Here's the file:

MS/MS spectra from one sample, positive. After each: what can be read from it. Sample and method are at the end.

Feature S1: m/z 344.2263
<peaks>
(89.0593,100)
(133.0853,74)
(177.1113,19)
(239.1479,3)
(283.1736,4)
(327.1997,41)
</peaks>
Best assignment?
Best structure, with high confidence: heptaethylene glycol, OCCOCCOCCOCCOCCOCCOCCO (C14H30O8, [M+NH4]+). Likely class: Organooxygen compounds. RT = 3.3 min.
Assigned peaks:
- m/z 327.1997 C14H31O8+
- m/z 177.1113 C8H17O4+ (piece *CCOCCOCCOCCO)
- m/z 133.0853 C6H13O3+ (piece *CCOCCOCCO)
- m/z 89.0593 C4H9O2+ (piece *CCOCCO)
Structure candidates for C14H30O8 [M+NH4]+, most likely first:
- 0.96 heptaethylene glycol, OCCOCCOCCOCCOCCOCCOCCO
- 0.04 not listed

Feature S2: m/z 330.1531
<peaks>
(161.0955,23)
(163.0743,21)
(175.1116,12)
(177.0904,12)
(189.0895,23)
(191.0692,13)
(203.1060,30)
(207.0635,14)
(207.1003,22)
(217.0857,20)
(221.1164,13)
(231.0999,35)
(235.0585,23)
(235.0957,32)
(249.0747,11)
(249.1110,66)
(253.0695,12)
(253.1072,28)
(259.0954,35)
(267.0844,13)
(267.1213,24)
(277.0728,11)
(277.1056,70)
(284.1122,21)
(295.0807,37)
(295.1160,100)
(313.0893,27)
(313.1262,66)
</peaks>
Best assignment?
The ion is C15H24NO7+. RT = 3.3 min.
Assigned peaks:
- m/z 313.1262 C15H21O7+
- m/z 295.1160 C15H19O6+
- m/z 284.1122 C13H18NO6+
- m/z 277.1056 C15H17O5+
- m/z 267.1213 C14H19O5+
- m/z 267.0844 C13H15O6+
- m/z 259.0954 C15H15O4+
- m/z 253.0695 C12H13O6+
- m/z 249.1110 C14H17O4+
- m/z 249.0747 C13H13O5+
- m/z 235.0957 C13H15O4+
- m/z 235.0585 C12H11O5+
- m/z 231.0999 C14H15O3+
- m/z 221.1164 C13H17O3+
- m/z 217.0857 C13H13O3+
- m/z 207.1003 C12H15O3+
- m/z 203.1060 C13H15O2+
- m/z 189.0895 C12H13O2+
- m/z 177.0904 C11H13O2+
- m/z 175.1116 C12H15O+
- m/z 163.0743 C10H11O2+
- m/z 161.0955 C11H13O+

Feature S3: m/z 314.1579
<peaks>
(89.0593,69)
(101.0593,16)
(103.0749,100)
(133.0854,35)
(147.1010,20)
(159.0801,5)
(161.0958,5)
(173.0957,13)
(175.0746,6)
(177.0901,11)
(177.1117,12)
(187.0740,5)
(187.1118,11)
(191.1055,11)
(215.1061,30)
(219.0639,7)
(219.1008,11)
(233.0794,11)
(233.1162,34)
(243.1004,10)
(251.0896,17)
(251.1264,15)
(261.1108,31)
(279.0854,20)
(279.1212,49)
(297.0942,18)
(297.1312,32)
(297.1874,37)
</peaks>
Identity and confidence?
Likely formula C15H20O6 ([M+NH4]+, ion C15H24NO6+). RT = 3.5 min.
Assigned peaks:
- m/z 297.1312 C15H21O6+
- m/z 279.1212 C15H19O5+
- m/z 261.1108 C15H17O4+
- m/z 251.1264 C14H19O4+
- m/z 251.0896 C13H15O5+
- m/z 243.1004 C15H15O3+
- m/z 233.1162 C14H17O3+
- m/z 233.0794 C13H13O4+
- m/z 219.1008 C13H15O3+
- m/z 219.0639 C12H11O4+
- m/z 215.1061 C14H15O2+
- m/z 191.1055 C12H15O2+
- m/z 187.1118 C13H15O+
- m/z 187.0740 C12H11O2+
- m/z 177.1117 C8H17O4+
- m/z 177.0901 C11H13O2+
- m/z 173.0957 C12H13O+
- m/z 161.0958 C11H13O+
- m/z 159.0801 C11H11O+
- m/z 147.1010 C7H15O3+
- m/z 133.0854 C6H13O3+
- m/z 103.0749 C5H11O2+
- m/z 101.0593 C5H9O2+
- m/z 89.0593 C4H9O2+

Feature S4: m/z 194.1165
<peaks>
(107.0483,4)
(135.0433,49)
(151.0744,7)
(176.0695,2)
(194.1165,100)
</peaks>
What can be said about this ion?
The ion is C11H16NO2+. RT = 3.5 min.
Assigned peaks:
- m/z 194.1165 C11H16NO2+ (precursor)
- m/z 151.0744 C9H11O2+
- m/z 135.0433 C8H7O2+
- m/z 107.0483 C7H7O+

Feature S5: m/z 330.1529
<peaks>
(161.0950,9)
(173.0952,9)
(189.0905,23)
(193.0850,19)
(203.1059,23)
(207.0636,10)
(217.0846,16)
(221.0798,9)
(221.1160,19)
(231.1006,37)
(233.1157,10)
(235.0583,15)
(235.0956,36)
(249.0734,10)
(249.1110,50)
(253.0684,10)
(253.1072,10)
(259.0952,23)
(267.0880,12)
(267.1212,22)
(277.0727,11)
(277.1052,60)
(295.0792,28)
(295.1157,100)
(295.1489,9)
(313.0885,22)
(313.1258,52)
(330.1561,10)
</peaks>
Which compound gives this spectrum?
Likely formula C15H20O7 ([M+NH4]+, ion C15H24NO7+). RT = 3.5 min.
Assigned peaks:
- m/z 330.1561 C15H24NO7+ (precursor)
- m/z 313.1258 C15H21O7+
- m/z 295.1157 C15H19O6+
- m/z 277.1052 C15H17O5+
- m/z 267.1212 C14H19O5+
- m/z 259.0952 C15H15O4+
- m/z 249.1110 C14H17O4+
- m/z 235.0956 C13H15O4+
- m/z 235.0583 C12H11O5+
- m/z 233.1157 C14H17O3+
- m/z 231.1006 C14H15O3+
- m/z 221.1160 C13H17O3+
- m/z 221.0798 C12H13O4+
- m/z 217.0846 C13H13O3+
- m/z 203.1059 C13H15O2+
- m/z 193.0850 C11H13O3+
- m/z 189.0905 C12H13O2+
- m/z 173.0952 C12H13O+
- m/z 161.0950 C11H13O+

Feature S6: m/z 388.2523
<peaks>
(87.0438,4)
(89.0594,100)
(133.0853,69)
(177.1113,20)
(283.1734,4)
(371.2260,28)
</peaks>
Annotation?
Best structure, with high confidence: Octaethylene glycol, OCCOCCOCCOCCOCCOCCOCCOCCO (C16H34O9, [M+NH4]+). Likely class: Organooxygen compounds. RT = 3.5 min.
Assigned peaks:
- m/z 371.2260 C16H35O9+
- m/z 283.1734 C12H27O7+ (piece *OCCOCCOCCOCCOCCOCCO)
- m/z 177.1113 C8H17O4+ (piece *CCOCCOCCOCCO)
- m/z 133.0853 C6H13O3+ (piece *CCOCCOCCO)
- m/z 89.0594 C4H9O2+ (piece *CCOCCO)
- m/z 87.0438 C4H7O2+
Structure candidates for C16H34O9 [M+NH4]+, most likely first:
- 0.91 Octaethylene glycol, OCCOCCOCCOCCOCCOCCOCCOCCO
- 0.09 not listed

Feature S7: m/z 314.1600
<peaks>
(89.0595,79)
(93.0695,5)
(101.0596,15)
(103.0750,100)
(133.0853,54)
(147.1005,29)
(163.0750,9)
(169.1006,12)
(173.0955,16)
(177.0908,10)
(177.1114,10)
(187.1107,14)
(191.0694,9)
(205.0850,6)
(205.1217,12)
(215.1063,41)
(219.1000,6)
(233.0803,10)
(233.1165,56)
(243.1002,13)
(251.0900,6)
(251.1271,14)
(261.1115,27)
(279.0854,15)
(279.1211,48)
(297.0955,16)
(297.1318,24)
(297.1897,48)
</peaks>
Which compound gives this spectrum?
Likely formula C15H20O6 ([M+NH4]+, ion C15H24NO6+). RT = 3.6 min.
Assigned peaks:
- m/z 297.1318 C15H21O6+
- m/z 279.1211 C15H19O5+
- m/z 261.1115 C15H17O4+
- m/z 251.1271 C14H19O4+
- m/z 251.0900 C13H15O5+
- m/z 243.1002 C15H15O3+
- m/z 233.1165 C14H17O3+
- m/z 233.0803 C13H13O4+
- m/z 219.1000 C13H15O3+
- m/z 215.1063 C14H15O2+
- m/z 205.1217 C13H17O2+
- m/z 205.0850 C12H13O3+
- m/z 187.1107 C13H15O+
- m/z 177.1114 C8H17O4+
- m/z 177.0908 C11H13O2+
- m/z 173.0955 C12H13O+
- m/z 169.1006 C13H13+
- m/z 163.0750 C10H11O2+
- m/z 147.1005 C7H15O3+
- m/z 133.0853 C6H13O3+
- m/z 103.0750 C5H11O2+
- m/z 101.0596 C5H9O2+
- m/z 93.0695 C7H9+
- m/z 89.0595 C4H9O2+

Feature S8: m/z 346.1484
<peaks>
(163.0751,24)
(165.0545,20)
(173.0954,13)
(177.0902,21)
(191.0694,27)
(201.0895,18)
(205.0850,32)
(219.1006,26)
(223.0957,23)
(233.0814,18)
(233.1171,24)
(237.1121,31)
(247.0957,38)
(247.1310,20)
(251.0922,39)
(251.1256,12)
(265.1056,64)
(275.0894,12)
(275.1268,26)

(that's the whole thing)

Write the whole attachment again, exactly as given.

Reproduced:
MS/MS spectra from one sample, positive. After each: what can be read from it. Sample and method are at the end.

Feature S1: m/z 344.2263
<peaks>
(89.0593,100)
(133.0853,74)
(177.1113,19)
(239.1479,3)
(283.1736,4)
(327.1997,41)
</peaks>
Best assignment?
Best structure, with high confidence: heptaethylene glycol, OCCOCCOCCOCCOCCOCCOCCO (C14H30O8, [M+NH4]+). Likely class: Organooxygen compounds. RT = 3.3 min.
Assigned peaks:
- m/z 327.1997 C14H31O8+
- m/z 177.1113 C8H17O4+ (piece *CCOCCOCCOCCO)
- m/z 133.0853 C6H13O3+ (piece *CCOCCOCCO)
- m/z 89.0593 C4H9O2+ (piece *CCOCCO)
Structure candidates for C14H30O8 [M+NH4]+, most likely first:
- 0.96 heptaethylene glycol, OCCOCCOCCOCCOCCOCCOCCO
- 0.04 not listed

Feature S2: m/z 330.1531
<peaks>
(161.0955,23)
(163.0743,21)
(175.1116,12)
(177.0904,12)
(189.0895,23)
(191.0692,13)
(203.1060,30)
(207.0635,14)
(207.1003,22)
(217.0857,20)
(221.1164,13)
(231.0999,35)
(235.0585,23)
(235.0957,32)
(249.0747,11)
(249.1110,66)
(253.0695,12)
(253.1072,28)
(259.0954,35)
(267.0844,13)
(267.1213,24)
(277.0728,11)
(277.1056,70)
(284.1122,21)
(295.0807,37)
(295.1160,100)
(313.0893,27)
(313.1262,66)
</peaks>
Best assignment?
The ion is C15H24NO7+. RT = 3.3 min.
Assigned peaks:
- m/z 313.1262 C15H21O7+
- m/z 295.1160 C15H19O6+
- m/z 284.1122 C13H18NO6+
- m/z 277.1056 C15H17O5+
- m/z 267.1213 C14H19O5+
- m/z 267.0844 C13H15O6+
- m/z 259.0954 C15H15O4+
- m/z 253.0695 C12H13O6+
- m/z 249.1110 C14H17O4+
- m/z 249.0747 C13H13O5+
- m/z 235.0957 C13H15O4+
- m/z 235.0585 C12H11O5+
- m/z 231.0999 C14H15O3+
- m/z 221.1164 C13H17O3+
- m/z 217.0857 C13H13O3+
- m/z 207.1003 C12H15O3+
- m/z 203.1060 C13H15O2+
- m/z 189.0895 C12H13O2+
- m/z 177.0904 C11H13O2+
- m/z 175.1116 C12H15O+
- m/z 163.0743 C10H11O2+
- m/z 161.0955 C11H13O+

Feature S3: m/z 314.1579
<peaks>
(89.0593,69)
(101.0593,16)
(103.0749,100)
(133.0854,35)
(147.1010,20)
(159.0801,5)
(161.0958,5)
(173.0957,13)
(175.0746,6)
(177.0901,11)
(177.1117,12)
(187.0740,5)
(187.1118,11)
(191.1055,11)
(215.1061,30)
(219.0639,7)
(219.1008,11)
(233.0794,11)
(233.1162,34)
(243.1004,10)
(251.0896,17)
(251.1264,15)
(261.1108,31)
(279.0854,20)
(279.1212,49)
(297.0942,18)
(297.1312,32)
(297.1874,37)
</peaks>
Identity and confidence?
Likely formula C15H20O6 ([M+NH4]+, ion C15H24NO6+). RT = 3.5 min.
Assigned peaks:
- m/z 297.1312 C15H21O6+
- m/z 279.1212 C15H19O5+
- m/z 261.1108 C15H17O4+
- m/z 251.1264 C14H19O4+
- m/z 251.0896 C13H15O5+
- m/z 243.1004 C15H15O3+
- m/z 233.1162 C14H17O3+
- m/z 233.0794 C13H13O4+
- m/z 219.1008 C13H15O3+
- m/z 219.0639 C12H11O4+
- m/z 215.1061 C14H15O2+
- m/z 191.1055 C12H15O2+
- m/z 187.1118 C13H15O+
- m/z 187.0740 C12H11O2+
- m/z 177.1117 C8H17O4+
- m/z 177.0901 C11H13O2+
- m/z 173.0957 C12H13O+
- m/z 161.0958 C11H13O+
- m/z 159.0801 C11H11O+
- m/z 147.1010 C7H15O3+
- m/z 133.0854 C6H13O3+
- m/z 103.0749 C5H11O2+
- m/z 101.0593 C5H9O2+
- m/z 89.0593 C4H9O2+

Feature S4: m/z 194.1165
<peaks>
(107.0483,4)
(135.0433,49)
(151.0744,7)
(176.0695,2)
(194.1165,100)
</peaks>
What can be said about this ion?
The ion is C11H16NO2+. RT = 3.5 min.
Assigned peaks:
- m/z 194.1165 C11H16NO2+ (precursor)
- m/z 151.0744 C9H11O2+
- m/z 135.0433 C8H7O2+
- m/z 107.0483 C7H7O+

Feature S5: m/z 330.1529
<peaks>
(161.0950,9)
(173.0952,9)
(189.0905,23)
(193.0850,19)
(203.1059,23)
(207.0636,10)
(217.0846,16)
(221.0798,9)
(221.1160,19)
(231.1006,37)
(233.1157,10)
(235.0583,15)
(235.0956,36)
(249.0734,10)
(249.1110,50)
(253.0684,10)
(253.1072,10)
(259.0952,23)
(267.0880,12)
(267.1212,22)
(277.0727,11)
(277.1052,60)
(295.0792,28)
(295.1157,100)
(295.1489,9)
(313.0885,22)
(313.1258,52)
(330.1561,10)
</peaks>
Which compound gives this spectrum?
Likely formula C15H20O7 ([M+NH4]+, ion C15H24NO7+). RT = 3.5 min.
Assigned peaks:
- m/z 330.1561 C15H24NO7+ (precursor)
- m/z 313.1258 C15H21O7+
- m/z 295.1157 C15H19O6+
- m/z 277.1052 C15H17O5+
- m/z 267.1212 C14H19O5+
- m/z 259.0952 C15H15O4+
- m/z 249.1110 C14H17O4+
- m/z 235.0956 C13H15O4+
- m/z 235.0583 C12H11O5+
- m/z 233.1157 C14H17O3+
- m/z 231.1006 C14H15O3+
- m/z 221.1160 C13H17O3+
- m/z 221.0798 C12H13O4+
- m/z 217.0846 C13H13O3+
- m/z 203.1059 C13H15O2+
- m/z 193.0850 C11H13O3+
- m/z 189.0905 C12H13O2+
- m/z 173.0952 C12H13O+
- m/z 161.0950 C11H13O+

Feature S6: m/z 388.2523
<peaks>
(87.0438,4)
(89.0594,100)
(133.0853,69)
(177.1113,20)
(283.1734,4)
(371.2260,28)
</peaks>
Annotation?
Best structure, with high confidence: Octaethylene glycol, OCCOCCOCCOCCOCCOCCOCCOCCO (C16H34O9, [M+NH4]+). Likely class: Organooxygen compounds. RT = 3.5 min.
Assigned peaks:
- m/z 371.2260 C16H35O9+
- m/z 283.1734 C12H27O7+ (piece *OCCOCCOCCOCCOCCOCCO)
- m/z 177.1113 C8H17O4+ (piece *CCOCCOCCOCCO)
- m/z 133.0853 C6H13O3+ (piece *CCOCCOCCO)
- m/z 89.0594 C4H9O2+ (piece *CCOCCO)
- m/z 87.0438 C4H7O2+
Structure candidates for C16H34O9 [M+NH4]+, most likely first:
- 0.91 Octaethylene glycol, OCCOCCOCCOCCOCCOCCOCCOCCO
- 0.09 not listed

Feature S7: m/z 314.1600
<peaks>
(89.0595,79)
(93.0695,5)
(101.0596,15)
(103.0750,100)
(133.0853,54)
(147.1005,29)
(163.0750,9)
(169.1006,12)
(173.0955,16)
(177.0908,10)
(177.1114,10)
(187.1107,14)
(191.0694,9)
(205.0850,6)
(205.1217,12)
(215.1063,41)
(219.1000,6)
(233.0803,10)
(233.1165,56)
(243.1002,13)
(251.0900,6)
(251.1271,14)
(261.1115,27)
(279.0854,15)
(279.1211,48)
(297.0955,16)
(297.1318,24)
(297.1897,48)
</peaks>
Which compound gives this spectrum?
Likely formula C15H20O6 ([M+NH4]+, ion C15H24NO6+). RT = 3.6 min.
Assigned peaks:
- m/z 297.1318 C15H21O6+
- m/z 279.1211 C15H19O5+
- m/z 261.1115 C15H17O4+
- m/z 251.1271 C14H19O4+
- m/z 251.0900 C13H15O5+
- m/z 243.1002 C15H15O3+
- m/z 233.1165 C14H17O3+
- m/z 233.0803 C13H13O4+
- m/z 219.1000 C13H15O3+
- m/z 215.1063 C14H15O2+
- m/z 205.1217 C13H17O2+
- m/z 205.0850 C12H13O3+
- m/z 187.1107 C13H15O+
- m/z 177.1114 C8H17O4+
- m/z 177.0908 C11H13O2+
- m/z 173.0955 C12H13O+
- m/z 169.1006 C13H13+
- m/z 163.0750 C10H11O2+
- m/z 147.1005 C7H15O3+
- m/z 133.0853 C6H13O3+
- m/z 103.0750 C5H11O2+
- m/z 101.0596 C5H9O2+
- m/z 93.0695 C7H9+
- m/z 89.0595 C4H9O2+

Feature S8: m/z 346.1484
<peaks>
(163.0751,24)
(165.0545,20)
(173.0954,13)
(177.0902,21)
(191.0694,27)
(201.0895,18)
(205.0850,32)
(219.1006,26)
(223.0957,23)
(233.0814,18)
(233.1171,24)
(237.1121,31)
(247.0957,38)
(247.1310,20)
(251.0922,39)
(251.1256,12)
(265.1056,64)
(275.0894,12)
(275.1268,26)